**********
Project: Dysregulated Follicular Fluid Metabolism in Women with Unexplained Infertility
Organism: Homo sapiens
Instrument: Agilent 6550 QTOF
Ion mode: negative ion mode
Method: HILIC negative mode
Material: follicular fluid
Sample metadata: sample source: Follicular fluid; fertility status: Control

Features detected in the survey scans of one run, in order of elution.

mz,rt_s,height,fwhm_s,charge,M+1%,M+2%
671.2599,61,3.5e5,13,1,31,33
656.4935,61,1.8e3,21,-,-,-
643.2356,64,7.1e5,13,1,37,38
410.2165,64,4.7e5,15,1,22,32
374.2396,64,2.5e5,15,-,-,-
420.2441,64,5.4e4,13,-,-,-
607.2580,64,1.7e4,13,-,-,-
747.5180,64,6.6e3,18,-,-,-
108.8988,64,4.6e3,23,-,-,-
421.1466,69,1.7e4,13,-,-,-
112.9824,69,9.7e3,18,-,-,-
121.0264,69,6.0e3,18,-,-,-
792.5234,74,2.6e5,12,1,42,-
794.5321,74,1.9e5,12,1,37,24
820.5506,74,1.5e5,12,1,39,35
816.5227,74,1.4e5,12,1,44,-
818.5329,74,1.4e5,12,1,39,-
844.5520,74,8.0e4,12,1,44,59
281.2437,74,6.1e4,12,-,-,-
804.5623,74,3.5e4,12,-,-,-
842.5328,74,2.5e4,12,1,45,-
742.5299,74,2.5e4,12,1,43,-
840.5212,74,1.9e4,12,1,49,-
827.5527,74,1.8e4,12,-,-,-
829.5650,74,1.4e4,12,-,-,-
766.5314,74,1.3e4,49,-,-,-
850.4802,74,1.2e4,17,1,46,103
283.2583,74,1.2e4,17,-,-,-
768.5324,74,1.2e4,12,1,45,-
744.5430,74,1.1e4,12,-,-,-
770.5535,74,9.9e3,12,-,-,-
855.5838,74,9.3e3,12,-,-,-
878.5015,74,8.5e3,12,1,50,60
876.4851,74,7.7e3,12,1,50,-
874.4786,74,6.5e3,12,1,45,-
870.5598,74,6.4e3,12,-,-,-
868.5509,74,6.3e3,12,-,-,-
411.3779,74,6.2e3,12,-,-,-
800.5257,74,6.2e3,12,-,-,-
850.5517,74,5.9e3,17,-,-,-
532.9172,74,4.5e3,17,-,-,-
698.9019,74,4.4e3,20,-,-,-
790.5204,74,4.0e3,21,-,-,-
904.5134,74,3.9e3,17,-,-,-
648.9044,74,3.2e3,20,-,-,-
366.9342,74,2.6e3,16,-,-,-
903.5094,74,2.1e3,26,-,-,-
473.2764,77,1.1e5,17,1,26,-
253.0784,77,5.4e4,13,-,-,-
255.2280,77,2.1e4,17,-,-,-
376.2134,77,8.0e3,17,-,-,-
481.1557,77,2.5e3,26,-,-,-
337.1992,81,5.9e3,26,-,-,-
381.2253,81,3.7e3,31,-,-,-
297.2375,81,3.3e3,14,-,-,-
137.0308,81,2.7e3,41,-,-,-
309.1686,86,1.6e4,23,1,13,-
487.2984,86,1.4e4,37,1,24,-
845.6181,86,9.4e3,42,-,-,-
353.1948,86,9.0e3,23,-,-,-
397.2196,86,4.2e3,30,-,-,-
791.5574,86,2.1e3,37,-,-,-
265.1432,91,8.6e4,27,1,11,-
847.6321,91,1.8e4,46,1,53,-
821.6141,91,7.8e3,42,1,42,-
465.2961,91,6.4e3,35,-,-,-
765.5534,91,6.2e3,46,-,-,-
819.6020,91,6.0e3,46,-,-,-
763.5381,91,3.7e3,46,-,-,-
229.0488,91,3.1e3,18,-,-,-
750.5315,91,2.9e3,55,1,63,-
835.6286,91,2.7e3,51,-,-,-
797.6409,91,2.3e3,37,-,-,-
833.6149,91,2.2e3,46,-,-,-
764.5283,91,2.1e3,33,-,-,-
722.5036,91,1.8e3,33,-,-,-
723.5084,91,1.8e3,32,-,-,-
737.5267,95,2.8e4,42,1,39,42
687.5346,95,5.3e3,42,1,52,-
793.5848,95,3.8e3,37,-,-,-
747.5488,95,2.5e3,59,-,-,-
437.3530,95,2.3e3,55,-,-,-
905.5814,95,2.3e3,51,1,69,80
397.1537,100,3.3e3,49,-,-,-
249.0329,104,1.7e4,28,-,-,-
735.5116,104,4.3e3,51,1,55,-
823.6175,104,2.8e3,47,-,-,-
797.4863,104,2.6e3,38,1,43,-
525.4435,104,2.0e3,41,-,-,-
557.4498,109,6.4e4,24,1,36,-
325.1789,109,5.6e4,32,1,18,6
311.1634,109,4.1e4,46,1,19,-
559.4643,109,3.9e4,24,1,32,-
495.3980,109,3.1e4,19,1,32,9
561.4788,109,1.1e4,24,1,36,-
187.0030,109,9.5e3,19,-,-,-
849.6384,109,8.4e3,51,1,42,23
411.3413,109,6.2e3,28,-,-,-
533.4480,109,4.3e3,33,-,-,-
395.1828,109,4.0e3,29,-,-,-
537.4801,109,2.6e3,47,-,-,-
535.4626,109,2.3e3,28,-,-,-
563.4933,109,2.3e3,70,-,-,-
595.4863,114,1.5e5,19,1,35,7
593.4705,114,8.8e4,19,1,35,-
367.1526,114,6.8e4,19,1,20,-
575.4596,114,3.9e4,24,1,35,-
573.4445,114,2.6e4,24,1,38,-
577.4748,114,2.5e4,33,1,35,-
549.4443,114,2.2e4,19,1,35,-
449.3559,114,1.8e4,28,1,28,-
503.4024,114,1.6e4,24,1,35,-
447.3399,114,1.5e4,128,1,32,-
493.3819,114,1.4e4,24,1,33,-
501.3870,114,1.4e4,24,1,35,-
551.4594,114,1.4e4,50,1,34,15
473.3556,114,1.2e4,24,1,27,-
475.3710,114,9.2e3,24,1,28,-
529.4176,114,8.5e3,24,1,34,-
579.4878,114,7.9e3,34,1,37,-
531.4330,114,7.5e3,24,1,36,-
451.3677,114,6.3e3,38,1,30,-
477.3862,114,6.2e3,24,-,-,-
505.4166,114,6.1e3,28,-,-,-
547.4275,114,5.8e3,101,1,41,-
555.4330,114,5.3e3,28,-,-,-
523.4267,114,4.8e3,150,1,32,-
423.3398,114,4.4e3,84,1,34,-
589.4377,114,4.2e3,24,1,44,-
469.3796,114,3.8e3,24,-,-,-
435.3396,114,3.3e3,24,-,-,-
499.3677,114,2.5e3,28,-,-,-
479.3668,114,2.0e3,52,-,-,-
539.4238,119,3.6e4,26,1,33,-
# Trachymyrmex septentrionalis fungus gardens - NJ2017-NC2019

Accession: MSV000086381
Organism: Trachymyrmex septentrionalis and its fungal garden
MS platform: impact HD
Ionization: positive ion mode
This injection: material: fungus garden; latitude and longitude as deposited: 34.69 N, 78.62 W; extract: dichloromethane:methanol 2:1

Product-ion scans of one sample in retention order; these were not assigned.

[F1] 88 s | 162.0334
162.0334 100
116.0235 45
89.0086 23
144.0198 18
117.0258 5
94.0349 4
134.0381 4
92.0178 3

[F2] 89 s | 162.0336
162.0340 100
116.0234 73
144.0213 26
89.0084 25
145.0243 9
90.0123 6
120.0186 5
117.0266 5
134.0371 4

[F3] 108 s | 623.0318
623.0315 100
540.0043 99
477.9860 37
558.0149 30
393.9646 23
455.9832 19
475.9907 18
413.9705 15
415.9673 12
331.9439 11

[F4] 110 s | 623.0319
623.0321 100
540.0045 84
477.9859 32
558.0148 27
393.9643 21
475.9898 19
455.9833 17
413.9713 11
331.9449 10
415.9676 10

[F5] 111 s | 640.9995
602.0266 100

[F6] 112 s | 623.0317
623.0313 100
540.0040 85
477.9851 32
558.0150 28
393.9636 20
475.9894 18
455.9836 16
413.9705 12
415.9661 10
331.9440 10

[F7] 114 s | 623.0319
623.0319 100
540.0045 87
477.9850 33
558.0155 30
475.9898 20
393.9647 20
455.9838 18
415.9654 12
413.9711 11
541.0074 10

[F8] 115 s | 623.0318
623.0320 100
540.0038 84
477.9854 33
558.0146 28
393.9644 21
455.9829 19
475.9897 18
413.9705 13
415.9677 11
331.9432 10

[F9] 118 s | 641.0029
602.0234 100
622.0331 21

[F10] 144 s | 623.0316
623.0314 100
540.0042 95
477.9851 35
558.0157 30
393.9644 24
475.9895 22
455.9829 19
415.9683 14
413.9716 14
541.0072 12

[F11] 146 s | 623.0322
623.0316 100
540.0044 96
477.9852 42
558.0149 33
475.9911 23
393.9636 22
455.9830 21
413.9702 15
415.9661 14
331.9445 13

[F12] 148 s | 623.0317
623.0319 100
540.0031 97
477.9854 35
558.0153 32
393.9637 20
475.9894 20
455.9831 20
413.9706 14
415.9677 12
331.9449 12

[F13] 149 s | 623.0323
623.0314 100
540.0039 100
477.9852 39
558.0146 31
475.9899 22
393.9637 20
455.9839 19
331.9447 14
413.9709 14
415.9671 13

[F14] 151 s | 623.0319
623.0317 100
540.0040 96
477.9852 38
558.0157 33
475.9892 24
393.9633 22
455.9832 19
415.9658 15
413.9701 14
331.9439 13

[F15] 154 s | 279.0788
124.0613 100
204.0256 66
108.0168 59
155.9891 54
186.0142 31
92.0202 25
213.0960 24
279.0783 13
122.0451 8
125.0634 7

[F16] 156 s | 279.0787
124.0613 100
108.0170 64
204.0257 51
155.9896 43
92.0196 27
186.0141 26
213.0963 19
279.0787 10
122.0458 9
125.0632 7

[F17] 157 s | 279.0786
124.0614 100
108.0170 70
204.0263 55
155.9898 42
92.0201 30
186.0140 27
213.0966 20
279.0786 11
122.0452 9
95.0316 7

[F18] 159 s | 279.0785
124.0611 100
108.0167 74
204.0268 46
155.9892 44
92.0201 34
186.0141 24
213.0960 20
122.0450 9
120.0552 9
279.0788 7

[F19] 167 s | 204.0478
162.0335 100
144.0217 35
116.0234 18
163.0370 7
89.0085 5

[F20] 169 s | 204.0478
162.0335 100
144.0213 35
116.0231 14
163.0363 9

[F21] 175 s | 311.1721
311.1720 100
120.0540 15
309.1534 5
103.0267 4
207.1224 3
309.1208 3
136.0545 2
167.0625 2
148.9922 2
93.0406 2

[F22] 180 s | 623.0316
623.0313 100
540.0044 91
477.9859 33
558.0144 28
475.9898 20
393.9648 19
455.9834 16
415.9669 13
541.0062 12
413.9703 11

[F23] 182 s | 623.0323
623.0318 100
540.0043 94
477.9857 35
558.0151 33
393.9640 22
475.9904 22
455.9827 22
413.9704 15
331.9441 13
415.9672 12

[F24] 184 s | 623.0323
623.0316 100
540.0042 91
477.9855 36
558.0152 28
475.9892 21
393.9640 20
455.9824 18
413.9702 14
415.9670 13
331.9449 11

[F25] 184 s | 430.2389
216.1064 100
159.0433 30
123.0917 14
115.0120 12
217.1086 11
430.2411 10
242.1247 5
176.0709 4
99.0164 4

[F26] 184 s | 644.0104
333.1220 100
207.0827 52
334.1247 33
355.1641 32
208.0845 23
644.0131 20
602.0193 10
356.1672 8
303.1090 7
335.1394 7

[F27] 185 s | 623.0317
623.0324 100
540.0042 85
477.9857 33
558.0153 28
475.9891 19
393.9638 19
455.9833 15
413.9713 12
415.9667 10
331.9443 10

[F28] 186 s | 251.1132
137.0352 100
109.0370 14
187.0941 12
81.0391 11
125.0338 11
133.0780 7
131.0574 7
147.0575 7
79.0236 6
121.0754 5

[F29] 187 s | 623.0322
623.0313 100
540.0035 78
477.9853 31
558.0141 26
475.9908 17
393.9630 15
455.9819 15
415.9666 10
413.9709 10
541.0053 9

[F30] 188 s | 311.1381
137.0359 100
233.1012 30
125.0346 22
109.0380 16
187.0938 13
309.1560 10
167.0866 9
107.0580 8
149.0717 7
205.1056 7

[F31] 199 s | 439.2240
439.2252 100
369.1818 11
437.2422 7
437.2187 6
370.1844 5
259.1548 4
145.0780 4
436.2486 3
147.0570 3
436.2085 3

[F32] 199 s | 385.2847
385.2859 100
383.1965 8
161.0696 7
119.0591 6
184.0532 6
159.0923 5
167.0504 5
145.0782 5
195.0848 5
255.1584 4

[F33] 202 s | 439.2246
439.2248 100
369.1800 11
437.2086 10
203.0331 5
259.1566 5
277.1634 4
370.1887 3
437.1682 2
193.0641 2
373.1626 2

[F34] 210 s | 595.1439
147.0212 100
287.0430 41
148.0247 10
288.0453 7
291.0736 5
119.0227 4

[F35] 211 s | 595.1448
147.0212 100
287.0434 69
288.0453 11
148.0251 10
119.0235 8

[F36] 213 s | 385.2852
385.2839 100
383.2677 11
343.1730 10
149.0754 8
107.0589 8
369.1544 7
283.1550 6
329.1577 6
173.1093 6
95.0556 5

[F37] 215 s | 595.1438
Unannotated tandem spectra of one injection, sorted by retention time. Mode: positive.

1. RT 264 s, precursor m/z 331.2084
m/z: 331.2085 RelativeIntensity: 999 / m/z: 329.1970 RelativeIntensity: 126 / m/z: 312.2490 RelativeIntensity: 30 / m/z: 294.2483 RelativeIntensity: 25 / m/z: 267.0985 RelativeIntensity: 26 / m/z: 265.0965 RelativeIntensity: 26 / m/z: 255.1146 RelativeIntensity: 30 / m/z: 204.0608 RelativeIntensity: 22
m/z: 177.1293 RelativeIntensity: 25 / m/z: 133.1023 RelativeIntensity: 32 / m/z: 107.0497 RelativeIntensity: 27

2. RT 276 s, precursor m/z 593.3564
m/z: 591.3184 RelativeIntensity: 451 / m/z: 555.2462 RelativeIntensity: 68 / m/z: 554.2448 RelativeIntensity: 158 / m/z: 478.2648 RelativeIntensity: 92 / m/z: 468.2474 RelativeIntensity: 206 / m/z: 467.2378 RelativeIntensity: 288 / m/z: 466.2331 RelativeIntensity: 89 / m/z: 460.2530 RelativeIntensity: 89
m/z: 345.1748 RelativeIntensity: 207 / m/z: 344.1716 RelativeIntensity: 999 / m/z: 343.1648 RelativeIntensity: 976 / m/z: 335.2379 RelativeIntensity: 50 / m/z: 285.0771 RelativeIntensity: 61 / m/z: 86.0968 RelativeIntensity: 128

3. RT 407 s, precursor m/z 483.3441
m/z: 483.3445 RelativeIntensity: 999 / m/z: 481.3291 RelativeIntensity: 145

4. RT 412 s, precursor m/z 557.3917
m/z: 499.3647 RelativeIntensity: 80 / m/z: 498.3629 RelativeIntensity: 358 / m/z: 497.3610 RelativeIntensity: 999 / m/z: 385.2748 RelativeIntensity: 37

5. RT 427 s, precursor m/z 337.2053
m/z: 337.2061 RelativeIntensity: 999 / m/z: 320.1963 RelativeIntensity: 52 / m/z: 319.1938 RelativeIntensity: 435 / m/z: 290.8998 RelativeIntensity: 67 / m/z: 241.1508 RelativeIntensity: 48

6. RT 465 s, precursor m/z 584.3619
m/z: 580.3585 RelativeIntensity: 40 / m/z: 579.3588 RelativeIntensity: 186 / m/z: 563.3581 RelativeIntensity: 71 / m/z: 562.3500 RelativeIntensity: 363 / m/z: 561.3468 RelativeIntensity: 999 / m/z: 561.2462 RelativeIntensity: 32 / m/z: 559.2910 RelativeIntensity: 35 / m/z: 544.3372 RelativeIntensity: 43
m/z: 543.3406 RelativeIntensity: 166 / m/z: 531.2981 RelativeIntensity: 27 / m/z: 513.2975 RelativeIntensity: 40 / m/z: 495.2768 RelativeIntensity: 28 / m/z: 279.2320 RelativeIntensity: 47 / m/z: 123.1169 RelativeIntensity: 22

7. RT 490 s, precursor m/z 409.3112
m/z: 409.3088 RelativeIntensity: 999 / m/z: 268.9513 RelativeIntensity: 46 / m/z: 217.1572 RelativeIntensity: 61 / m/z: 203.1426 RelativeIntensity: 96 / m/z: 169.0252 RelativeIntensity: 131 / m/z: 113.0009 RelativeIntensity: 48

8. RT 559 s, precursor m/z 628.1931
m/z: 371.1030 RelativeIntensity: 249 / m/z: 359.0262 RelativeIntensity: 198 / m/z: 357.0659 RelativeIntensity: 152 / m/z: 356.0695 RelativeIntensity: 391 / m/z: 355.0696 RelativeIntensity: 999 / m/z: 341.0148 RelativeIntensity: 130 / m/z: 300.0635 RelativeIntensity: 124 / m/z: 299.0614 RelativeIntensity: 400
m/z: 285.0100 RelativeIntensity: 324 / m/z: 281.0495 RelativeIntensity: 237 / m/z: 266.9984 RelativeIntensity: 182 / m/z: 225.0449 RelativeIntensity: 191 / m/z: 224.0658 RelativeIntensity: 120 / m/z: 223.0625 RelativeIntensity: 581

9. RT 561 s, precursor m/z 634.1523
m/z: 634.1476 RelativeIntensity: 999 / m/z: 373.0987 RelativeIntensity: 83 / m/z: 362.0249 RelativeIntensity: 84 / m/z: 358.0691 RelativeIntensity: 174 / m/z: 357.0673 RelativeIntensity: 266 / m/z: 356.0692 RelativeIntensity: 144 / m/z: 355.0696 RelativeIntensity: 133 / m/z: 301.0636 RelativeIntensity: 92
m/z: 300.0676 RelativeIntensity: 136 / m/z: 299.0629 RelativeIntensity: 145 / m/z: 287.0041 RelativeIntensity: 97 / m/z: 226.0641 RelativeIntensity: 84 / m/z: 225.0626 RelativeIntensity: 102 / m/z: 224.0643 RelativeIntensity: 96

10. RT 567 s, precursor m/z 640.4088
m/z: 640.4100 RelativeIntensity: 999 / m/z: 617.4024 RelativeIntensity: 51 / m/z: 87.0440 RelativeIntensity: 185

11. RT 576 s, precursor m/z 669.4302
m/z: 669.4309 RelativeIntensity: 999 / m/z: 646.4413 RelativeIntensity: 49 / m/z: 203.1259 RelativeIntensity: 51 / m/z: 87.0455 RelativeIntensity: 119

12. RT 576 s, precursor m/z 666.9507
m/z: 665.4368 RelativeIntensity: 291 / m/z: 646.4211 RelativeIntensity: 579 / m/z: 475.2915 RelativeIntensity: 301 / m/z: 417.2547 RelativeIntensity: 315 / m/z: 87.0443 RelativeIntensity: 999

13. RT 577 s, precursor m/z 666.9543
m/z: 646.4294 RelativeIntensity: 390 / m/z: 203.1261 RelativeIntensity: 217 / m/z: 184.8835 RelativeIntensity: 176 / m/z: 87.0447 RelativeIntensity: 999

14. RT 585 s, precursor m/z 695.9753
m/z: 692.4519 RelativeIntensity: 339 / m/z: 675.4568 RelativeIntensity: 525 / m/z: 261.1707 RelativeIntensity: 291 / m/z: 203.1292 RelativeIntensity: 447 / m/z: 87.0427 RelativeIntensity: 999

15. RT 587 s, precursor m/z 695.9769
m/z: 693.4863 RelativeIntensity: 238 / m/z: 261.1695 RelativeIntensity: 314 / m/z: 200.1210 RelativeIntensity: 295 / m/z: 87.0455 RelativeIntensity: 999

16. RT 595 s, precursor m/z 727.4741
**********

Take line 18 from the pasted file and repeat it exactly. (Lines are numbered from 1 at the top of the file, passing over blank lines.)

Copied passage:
108.8988,64,4.6e3,23,-,-,-